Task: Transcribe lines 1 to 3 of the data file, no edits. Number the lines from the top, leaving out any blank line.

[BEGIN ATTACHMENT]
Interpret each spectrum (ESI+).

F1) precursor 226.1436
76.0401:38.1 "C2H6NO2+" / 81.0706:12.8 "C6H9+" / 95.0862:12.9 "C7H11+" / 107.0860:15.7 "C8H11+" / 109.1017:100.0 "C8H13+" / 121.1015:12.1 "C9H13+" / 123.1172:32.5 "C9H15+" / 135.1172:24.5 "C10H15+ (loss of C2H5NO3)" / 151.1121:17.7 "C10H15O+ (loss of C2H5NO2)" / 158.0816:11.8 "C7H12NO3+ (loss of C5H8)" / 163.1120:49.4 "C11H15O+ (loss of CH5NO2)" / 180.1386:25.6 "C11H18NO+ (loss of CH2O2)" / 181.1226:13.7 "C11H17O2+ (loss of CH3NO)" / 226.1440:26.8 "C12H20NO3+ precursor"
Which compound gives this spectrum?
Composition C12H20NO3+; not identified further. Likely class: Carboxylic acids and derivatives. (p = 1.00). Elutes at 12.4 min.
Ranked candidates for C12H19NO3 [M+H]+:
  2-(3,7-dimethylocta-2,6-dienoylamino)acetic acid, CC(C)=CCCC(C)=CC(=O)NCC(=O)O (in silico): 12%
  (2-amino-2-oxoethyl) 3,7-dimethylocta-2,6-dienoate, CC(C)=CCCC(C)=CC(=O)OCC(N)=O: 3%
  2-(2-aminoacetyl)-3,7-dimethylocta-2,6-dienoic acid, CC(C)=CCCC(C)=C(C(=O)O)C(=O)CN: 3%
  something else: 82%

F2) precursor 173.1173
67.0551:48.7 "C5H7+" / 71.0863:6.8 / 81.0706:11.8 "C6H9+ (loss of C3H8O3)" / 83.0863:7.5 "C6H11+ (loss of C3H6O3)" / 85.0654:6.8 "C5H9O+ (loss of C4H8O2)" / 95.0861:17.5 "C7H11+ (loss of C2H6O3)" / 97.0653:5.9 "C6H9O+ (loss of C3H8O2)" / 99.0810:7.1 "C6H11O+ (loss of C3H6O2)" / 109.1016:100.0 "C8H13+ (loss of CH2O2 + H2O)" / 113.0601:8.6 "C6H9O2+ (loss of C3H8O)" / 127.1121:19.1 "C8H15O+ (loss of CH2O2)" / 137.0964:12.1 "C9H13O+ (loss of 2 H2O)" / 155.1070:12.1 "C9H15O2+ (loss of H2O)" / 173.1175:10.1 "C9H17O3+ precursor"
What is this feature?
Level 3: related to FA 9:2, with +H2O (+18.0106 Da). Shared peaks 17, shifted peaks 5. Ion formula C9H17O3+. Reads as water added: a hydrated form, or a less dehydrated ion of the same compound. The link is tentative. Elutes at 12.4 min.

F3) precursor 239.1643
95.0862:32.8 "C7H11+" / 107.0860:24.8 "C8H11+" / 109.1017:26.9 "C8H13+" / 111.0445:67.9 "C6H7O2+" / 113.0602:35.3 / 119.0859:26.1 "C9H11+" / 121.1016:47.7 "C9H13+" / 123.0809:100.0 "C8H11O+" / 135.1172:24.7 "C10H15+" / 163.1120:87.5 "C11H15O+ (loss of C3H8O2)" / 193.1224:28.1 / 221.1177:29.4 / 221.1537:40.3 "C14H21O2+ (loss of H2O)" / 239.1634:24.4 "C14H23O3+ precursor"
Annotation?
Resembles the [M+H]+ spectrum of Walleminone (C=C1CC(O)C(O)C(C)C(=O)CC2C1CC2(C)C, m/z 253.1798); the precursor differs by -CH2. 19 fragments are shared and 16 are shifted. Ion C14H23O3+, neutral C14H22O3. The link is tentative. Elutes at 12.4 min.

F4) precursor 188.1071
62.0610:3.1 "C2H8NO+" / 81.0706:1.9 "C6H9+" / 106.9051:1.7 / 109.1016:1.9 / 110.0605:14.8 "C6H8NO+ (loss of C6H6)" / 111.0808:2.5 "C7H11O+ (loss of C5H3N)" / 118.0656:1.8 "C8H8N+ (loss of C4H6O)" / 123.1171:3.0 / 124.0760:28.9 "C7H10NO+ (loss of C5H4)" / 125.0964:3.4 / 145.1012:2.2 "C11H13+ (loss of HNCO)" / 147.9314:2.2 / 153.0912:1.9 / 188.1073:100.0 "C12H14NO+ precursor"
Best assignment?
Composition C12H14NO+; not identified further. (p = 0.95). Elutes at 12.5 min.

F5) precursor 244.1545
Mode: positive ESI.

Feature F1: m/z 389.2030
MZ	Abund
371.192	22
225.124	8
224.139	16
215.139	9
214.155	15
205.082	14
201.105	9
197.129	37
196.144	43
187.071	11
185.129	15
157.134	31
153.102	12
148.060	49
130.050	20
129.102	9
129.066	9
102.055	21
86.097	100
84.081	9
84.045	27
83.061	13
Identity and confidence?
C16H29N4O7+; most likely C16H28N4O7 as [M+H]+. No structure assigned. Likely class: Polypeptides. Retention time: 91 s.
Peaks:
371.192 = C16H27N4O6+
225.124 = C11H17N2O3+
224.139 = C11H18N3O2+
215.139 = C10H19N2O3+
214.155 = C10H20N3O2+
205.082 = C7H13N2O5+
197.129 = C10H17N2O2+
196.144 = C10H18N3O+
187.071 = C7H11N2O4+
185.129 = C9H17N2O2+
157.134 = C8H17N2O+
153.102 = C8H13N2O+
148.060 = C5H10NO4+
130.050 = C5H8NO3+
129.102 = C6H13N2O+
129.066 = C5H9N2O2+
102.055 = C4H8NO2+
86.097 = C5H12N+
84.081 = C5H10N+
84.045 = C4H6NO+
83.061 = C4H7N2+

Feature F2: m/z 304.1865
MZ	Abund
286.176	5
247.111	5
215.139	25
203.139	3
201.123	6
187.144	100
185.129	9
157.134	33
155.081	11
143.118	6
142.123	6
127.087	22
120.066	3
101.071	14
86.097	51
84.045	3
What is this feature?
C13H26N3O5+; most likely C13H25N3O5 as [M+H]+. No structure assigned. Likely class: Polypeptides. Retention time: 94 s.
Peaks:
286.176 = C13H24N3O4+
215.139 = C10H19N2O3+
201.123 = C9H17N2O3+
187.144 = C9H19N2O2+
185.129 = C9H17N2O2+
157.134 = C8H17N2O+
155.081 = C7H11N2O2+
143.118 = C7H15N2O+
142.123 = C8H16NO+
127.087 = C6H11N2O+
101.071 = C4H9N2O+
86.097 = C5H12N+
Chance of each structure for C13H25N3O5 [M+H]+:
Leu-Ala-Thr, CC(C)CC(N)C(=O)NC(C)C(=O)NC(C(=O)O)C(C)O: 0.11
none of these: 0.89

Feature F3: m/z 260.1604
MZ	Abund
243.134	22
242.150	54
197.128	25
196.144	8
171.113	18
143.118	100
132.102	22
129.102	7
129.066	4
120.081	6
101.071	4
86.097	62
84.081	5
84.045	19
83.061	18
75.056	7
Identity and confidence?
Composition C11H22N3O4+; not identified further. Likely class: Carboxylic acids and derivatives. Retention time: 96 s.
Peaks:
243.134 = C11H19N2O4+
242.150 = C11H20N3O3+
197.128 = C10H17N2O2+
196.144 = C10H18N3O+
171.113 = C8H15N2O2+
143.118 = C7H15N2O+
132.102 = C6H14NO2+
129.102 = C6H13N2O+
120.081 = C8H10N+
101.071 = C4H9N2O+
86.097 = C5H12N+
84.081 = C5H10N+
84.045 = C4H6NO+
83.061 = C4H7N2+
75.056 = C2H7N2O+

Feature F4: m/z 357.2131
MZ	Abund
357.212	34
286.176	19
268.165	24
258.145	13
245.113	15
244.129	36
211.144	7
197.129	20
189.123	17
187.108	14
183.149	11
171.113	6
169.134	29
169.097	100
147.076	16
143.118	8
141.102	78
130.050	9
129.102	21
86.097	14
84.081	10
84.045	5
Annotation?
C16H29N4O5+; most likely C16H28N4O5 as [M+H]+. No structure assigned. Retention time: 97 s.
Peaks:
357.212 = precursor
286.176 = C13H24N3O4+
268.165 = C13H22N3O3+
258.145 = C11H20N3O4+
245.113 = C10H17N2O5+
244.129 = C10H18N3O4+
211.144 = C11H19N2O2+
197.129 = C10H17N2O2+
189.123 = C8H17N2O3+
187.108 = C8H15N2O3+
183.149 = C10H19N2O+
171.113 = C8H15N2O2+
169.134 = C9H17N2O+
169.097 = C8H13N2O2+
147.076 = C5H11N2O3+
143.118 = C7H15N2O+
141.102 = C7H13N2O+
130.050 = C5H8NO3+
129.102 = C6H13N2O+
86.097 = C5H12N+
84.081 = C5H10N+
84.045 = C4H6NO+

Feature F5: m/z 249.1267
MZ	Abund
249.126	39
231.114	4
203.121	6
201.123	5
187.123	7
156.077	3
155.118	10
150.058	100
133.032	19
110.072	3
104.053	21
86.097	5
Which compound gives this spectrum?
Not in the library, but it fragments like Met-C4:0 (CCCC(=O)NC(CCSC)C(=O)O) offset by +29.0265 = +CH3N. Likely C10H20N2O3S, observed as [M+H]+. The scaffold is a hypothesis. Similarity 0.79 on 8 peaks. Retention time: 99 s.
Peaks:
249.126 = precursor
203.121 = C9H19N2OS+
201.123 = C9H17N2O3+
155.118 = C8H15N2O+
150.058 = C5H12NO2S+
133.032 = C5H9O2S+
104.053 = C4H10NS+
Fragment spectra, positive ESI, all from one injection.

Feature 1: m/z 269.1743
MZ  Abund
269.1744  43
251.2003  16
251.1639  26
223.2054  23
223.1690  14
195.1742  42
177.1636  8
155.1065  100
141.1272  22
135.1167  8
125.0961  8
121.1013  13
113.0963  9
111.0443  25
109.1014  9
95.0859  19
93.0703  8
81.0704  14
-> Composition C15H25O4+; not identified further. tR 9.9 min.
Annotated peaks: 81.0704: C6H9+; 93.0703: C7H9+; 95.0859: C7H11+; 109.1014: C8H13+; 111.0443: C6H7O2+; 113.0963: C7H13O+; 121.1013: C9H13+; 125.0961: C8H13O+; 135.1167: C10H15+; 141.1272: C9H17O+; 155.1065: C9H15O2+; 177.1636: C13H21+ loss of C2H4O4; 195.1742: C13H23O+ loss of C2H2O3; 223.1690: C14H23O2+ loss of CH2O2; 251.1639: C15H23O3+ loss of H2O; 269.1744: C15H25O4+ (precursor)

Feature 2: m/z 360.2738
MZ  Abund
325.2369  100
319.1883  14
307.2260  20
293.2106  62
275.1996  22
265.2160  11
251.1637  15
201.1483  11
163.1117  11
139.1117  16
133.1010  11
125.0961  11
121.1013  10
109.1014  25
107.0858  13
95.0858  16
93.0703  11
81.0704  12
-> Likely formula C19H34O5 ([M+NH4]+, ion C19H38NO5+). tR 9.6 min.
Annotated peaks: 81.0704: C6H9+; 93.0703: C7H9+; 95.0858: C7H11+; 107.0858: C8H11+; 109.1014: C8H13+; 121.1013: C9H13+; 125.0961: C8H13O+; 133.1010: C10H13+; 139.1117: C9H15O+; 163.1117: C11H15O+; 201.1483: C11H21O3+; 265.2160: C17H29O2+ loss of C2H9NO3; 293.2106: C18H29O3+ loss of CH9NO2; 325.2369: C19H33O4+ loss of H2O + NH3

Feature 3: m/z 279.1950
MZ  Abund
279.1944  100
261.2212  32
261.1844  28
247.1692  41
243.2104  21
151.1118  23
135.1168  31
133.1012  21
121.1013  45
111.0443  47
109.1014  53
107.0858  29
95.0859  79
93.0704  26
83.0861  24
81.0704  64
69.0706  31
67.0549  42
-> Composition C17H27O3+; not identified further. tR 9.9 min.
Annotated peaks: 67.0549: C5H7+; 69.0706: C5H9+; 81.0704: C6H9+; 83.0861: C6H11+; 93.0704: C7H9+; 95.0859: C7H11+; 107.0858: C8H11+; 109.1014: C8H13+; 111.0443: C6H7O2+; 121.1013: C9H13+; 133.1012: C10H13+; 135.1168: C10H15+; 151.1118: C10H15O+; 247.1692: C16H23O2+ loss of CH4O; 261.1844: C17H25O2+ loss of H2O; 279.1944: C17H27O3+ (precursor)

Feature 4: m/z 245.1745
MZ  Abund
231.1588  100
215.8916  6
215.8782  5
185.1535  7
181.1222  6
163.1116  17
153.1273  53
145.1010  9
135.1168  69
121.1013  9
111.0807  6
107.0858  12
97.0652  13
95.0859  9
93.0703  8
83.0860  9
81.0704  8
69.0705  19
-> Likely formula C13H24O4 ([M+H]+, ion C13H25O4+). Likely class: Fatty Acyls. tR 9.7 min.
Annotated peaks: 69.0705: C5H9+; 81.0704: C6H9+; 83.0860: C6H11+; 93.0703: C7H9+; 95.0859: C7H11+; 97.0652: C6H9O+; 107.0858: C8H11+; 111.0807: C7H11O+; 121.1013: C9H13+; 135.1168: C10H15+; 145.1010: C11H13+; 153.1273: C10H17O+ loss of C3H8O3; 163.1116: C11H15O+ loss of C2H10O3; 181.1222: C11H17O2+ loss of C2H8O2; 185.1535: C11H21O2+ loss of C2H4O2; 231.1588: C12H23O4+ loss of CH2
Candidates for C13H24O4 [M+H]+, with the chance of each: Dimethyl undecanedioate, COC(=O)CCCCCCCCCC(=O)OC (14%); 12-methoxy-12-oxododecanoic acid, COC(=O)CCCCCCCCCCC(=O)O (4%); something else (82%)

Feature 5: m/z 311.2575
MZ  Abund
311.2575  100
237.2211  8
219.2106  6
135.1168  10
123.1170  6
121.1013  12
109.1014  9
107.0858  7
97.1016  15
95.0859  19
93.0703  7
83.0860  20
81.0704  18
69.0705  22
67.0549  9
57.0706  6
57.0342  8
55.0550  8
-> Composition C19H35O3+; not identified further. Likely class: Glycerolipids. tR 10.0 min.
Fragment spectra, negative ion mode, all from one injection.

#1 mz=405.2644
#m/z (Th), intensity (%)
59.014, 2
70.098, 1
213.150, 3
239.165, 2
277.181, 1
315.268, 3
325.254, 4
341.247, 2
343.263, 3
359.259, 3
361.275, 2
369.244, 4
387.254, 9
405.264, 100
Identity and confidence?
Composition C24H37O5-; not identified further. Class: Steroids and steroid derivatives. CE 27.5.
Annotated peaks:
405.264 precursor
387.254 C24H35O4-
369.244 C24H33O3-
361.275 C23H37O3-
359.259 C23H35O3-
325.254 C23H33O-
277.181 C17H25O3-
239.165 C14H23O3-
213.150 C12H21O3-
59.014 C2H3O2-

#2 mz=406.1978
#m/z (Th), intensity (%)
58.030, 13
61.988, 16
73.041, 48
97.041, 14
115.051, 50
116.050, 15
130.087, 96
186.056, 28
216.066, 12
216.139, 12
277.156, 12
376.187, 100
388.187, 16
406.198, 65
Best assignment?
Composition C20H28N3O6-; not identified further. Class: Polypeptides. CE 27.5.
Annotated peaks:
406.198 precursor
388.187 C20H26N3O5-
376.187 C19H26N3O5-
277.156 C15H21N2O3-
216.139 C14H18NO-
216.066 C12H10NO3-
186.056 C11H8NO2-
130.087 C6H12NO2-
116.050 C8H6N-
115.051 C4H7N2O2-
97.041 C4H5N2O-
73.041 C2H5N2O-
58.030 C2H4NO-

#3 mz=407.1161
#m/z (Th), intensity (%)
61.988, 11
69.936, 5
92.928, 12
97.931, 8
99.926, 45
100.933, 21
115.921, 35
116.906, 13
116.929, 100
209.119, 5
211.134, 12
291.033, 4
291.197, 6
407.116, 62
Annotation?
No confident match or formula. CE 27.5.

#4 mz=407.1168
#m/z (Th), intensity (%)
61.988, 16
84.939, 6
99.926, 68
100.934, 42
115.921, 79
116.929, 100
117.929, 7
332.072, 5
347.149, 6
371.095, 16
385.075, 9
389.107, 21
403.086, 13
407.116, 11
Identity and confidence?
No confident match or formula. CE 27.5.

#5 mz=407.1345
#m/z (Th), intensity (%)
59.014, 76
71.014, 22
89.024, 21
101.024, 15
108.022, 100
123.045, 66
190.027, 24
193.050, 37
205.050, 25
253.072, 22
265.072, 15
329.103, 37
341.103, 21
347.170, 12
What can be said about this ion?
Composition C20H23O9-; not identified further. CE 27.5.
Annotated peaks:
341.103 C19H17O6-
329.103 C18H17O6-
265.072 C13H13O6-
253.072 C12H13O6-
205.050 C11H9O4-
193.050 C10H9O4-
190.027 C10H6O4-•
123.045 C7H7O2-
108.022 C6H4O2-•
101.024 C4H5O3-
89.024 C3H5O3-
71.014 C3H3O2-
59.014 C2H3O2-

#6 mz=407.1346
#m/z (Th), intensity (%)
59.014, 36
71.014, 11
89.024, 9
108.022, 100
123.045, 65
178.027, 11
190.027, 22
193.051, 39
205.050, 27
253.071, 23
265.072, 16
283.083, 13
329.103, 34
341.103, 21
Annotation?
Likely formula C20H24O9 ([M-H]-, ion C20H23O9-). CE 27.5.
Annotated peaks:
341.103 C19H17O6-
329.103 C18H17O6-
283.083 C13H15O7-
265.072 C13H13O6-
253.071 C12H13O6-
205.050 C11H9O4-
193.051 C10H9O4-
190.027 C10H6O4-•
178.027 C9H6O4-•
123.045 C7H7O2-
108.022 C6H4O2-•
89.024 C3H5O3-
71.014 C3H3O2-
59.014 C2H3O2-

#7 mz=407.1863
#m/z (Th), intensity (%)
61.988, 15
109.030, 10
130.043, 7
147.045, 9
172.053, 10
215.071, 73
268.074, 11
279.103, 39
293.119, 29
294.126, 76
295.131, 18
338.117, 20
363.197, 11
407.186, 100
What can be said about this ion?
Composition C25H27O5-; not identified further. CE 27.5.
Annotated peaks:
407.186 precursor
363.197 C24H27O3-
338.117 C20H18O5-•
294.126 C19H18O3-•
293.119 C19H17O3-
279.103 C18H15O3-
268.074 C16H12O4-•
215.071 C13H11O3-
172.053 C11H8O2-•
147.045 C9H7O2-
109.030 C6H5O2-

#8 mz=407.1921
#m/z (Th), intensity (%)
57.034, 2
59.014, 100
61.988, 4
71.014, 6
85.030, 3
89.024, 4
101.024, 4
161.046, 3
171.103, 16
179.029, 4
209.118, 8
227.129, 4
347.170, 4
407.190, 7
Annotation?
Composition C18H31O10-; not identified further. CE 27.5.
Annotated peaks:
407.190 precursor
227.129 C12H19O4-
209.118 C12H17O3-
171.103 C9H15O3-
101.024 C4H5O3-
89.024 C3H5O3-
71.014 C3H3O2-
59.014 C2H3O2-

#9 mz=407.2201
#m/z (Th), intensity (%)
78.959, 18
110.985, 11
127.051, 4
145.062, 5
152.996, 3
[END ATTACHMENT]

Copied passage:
Interpret each spectrum (ESI+).

F1) precursor 226.1436
76.0401:38.1 "C2H6NO2+" / 81.0706:12.8 "C6H9+" / 95.0862:12.9 "C7H11+" / 107.0860:15.7 "C8H11+" / 109.1017:100.0 "C8H13+" / 121.1015:12.1 "C9H13+" / 123.1172:32.5 "C9H15+" / 135.1172:24.5 "C10H15+ (loss of C2H5NO3)" / 151.1121:17.7 "C10H15O+ (loss of C2H5NO2)" / 158.0816:11.8 "C7H12NO3+ (loss of C5H8)" / 163.1120:49.4 "C11H15O+ (loss of CH5NO2)" / 180.1386:25.6 "C11H18NO+ (loss of CH2O2)" / 181.1226:13.7 "C11H17O2+ (loss of CH3NO)" / 226.1440:26.8 "C12H20NO3+ precursor"